Shamsuddin Illius & Eyamin Sajid
Media: The Business Standard
Original URL: Low-sulphur fuel rule makes shipping, business costlier
Publication Date: 13 February , 2020
The Bangladesh RMG sector that is facing competition from countries like Vietnam, India, and Pakistan would be the worst sufferer
Bangladeshi businesses are now facing a new setback with increased freight charge following the enforcement of a new sulphur standard for marine fuels from January 1.
The freight charge for 20ft containers has gone up by $56 to $70 – around 20 percent of the present cost since then.
This extra cost of freight will put pressure on the businesses that are already in trouble with a disruption in global supply chain because of the outbreak of the novel coronavirus in China, now renamed covid-19 by the WHO.
The readymade garment sector, already facing stiff competition from Vietnam, India, and Pakistan would be the worst hit.
The hike will widely impact the RMG sector that is already going through a hard time for many reasons, BGMEA vice-president in Chattogram AM Chowdhury Selim said, adding, “this will increase our cost of doing business.”
They say the cost of export will go up because of the increased freight charges.
Consumers will also have to dig into their pockets deeper as the higher freight cost will raise the prices of imported goods.
The International Maritime Organisation (IMO) in its 2019 guideline recommended banning ships from carrying fuels with more than 0.5 percent sulphur to reduce marine pollution. Before the new guideline, ships all over the world including 35 in Bangladesh, used furnace oil having 3.5 percent sulphur content.
Ninety-five percent of the shipping companies worldwide have switched over to low sulphur fuel to comply with the environment friendly recommendation.
The enforcement of the new IMO regulation has made shippers look for costlier low-sulphur fuels in the Singapore market, resulting in the hike in freight charges.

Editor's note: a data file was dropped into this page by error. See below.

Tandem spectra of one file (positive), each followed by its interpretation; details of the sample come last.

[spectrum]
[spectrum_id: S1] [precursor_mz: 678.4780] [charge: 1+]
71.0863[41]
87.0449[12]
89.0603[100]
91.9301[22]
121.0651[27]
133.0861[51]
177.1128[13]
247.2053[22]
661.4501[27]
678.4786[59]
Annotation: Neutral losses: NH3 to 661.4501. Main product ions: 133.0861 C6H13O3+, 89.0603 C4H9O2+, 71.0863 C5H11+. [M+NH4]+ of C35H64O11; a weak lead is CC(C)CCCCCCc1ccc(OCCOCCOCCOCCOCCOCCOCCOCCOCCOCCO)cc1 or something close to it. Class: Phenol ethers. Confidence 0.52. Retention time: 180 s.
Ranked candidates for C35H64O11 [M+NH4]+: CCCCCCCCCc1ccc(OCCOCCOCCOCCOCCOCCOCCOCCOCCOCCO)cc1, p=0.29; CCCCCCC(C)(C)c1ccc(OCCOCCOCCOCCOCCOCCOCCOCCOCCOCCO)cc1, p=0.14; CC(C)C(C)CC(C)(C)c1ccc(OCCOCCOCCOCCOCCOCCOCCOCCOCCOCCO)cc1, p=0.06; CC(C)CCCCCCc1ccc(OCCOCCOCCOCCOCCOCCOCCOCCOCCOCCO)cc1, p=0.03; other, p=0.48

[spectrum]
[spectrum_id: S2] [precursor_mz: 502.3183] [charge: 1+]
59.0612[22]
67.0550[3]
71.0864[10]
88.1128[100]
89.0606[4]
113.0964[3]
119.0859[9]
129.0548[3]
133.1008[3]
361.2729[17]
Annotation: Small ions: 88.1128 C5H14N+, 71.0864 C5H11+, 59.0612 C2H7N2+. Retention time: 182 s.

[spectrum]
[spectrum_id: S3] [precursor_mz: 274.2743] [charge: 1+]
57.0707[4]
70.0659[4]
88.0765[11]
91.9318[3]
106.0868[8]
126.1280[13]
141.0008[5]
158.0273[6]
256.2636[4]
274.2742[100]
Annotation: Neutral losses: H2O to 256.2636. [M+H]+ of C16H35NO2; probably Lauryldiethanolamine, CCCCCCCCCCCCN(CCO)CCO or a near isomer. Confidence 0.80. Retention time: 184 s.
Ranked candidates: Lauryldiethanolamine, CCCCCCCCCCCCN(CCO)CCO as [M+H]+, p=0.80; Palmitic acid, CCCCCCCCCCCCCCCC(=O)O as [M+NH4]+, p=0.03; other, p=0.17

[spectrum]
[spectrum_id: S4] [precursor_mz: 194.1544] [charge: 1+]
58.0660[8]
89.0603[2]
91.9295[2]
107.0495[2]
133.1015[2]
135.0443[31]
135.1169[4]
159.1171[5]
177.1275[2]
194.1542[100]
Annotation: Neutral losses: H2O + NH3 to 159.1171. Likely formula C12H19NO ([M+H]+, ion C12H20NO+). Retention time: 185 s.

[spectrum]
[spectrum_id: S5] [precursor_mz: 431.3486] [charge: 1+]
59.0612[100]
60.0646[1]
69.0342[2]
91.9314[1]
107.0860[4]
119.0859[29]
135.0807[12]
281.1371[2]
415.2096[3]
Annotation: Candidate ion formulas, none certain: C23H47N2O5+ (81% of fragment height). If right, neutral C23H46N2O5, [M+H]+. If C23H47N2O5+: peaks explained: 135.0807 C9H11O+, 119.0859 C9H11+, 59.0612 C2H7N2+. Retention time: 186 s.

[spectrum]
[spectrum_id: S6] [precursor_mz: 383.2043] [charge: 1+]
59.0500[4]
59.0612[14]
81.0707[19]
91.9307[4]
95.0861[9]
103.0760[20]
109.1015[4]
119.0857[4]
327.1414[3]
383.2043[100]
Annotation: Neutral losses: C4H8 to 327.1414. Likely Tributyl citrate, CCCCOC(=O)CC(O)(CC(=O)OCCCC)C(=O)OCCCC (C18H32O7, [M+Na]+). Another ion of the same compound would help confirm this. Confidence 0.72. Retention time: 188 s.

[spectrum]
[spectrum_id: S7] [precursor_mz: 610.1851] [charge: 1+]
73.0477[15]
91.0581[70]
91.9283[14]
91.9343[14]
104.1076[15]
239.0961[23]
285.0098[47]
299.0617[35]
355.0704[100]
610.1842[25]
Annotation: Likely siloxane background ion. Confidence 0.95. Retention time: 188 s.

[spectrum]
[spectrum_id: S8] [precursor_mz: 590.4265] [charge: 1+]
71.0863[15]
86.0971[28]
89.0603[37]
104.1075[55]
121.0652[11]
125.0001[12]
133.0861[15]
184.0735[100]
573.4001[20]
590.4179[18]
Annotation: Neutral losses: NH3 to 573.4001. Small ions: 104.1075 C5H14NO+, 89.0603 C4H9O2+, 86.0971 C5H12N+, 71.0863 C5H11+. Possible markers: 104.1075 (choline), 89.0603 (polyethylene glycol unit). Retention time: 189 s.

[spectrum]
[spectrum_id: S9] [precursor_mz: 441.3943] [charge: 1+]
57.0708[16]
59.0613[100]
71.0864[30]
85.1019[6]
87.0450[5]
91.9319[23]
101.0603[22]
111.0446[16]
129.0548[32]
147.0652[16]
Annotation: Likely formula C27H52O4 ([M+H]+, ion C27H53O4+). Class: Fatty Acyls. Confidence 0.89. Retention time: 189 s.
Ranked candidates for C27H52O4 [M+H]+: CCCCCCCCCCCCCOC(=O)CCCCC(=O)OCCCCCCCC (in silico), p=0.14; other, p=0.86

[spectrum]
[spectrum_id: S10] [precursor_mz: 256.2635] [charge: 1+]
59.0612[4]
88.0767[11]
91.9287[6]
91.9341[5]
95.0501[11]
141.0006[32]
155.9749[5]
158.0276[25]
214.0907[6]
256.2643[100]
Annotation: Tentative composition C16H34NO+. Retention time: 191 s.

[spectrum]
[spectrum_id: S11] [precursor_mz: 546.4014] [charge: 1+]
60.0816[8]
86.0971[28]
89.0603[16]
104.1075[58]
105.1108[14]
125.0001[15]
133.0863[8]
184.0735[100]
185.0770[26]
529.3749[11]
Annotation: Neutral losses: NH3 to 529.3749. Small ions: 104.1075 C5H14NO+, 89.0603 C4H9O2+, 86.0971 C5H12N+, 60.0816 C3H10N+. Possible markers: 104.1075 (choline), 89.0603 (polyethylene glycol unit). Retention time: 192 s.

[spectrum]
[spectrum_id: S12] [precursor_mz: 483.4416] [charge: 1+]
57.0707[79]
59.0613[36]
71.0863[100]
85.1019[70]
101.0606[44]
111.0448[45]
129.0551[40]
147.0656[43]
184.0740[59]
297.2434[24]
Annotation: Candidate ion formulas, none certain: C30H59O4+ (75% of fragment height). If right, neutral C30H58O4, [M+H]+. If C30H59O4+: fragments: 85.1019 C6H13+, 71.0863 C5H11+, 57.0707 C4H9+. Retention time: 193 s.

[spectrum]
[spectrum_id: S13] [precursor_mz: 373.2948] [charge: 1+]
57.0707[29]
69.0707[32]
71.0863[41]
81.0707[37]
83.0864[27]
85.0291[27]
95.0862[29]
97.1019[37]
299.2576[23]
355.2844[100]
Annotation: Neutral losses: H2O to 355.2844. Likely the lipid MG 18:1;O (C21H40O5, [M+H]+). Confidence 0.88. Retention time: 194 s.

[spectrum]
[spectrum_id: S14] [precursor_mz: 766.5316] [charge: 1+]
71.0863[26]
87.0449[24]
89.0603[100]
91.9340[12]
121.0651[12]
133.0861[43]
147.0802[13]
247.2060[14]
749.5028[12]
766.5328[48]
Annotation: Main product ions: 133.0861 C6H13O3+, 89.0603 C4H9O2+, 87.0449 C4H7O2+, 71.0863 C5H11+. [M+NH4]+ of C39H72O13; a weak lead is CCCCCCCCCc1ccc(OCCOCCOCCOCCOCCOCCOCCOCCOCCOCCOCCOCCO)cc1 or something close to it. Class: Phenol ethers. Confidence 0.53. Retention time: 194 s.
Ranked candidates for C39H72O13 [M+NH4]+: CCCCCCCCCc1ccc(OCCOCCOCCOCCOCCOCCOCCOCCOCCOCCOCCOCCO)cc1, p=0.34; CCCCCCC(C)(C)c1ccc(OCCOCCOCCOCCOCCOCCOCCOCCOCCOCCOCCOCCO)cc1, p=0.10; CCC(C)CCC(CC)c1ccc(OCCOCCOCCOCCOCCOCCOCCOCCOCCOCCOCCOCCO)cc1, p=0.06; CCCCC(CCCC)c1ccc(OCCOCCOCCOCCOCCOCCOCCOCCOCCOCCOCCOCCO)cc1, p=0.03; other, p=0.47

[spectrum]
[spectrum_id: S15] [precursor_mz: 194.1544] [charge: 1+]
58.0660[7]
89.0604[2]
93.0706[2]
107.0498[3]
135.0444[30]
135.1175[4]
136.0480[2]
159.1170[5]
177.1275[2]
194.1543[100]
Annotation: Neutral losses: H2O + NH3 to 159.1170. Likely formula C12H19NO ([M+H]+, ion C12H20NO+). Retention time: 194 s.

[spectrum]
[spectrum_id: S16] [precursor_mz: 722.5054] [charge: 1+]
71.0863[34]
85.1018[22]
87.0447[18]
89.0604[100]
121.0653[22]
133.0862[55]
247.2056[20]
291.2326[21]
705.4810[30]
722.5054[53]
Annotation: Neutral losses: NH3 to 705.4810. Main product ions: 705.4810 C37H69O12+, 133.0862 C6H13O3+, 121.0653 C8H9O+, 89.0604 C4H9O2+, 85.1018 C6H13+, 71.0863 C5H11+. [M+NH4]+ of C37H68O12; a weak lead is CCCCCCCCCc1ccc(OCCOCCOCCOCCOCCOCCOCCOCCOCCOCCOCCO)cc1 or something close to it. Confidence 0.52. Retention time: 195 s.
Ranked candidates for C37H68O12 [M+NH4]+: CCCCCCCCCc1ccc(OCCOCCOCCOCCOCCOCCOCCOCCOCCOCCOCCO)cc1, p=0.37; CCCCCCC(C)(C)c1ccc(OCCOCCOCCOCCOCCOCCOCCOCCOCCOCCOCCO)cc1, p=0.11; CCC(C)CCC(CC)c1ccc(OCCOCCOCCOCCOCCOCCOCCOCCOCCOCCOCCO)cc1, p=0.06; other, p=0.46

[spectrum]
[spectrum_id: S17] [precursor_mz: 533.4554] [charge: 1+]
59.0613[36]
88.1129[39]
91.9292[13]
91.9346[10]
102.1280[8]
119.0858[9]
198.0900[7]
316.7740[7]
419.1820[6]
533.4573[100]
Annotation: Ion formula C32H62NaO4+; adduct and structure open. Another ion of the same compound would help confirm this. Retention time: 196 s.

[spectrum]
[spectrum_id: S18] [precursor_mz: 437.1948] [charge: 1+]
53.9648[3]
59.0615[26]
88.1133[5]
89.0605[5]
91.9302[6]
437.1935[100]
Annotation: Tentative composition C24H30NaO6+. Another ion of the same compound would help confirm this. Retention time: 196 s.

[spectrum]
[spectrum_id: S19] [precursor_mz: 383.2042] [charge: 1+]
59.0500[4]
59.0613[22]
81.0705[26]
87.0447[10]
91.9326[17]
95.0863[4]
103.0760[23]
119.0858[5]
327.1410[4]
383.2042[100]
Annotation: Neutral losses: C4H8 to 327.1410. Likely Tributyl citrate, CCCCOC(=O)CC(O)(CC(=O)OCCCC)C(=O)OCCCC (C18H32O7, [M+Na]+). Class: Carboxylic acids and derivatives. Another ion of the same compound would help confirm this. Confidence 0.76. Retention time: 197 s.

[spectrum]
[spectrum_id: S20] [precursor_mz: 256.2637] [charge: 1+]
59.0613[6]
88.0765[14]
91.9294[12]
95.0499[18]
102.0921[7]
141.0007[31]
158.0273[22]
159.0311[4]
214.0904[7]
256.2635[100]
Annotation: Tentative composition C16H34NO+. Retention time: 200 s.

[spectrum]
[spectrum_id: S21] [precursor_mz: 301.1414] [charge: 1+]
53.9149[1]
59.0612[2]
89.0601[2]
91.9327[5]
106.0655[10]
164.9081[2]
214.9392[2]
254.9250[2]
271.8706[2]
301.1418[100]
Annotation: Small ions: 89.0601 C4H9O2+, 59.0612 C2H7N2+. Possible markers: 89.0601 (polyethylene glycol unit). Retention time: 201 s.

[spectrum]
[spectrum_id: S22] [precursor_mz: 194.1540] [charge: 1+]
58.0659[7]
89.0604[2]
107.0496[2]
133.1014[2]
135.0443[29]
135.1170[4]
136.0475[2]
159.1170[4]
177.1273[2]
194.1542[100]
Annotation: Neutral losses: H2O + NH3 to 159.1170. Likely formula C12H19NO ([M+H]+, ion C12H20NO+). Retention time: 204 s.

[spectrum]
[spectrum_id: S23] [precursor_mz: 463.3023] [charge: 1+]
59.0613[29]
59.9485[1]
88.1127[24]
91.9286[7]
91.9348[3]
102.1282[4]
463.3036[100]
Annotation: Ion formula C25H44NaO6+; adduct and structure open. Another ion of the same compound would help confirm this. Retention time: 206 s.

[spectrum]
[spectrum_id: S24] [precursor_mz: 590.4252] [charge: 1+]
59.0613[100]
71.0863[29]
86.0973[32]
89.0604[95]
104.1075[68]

Mehrul Karim, CEO of SR Shipping Ltd, the largest oceangoing vessel company in Bangladesh said, “Due to the high price of the low-sulphur fuel, we have to adjust the surcharge with freight.”
The price of low-sulphur fuel is now around $600 per tonne, whereas, the price of fuel with higher sulphur content is around $450.
“If the freight charge for every container increases on average by $50, Bangladesh would have to spend over $150 million as additional freight charges every year. This will negatively impact our business,” said
Mahabubul Alam, president of Chittagong Chamber of Commerce and Industry (CCCI).
Major operators including Maersk Line have already announced a bunker adjustment surcharge of between $50 and $200 per 40ft container from March 1 this year. They, however, said the surcharge would depend on the origin and destination.
An officer of the Continental Traders, the local agent of China-based Cosco Shipping, told The Business Standard most of the operators had already started implementing surcharges.
Ahsanul Haque Chowdhury, president of Bangladesh Shipping Agents Association said, “We have to go by the rule but it will hurt our businesses. Now we are struggling with coronavirus impact. The freight hike for the IMO regulation is another hit.”
Additionally, Bangladeshi ships cannot buy the low-sulphur fuel from the local market as the only source of it in the country, the Bangladesh Petroleum Corporation (BPC), is not yet ready to supply low-sulphur fuel.
As a result vessels deployed on the Chittagong-Colombo route are facing major problems. From Colombo, these vessels need to go to Singapore to take on low-sulphur oil before returning to Chattogram.
Meanwhile, BPC Director (operations & Planning) Md Sarwar Alam said they are getting ready to import and supply the fuel to the maritime vessels.
“We already sat with the shipping ministry and Bunker Supplier Association. We asked them to provide us with their estimated demand for furnace oil.”
“The BPC will start importing this fuel once it gets the figures from suppliers,” he added.
The BPC imports furnace oil, of which 95.44 percent goes to the power stations to produce electricity. Bunkering companies purchase the rest.
In 2018-2019, the country had a total demand of 683,880 tonnes of furnace oil.
Last year, a total of 4,978 vessels anchored in the Chattogram seaport, and 1500 in Mongla port, according to the shipping ministry.
The country’s premier sea port Chattogram handled over three million TEUs (20ft equivalent units) containers in 2019.
Bangladeshi businesses currently spend over $9 billion as freight charges Sources at ports said even if 30 percent of these vessels buy fuel on their way back, the total figure will reach 5 lakh tonnes annually.
The shipping sector of the country has a daily demand for 15 thousand tonnes of furnace oil and the business turnover is worth $240 million per year.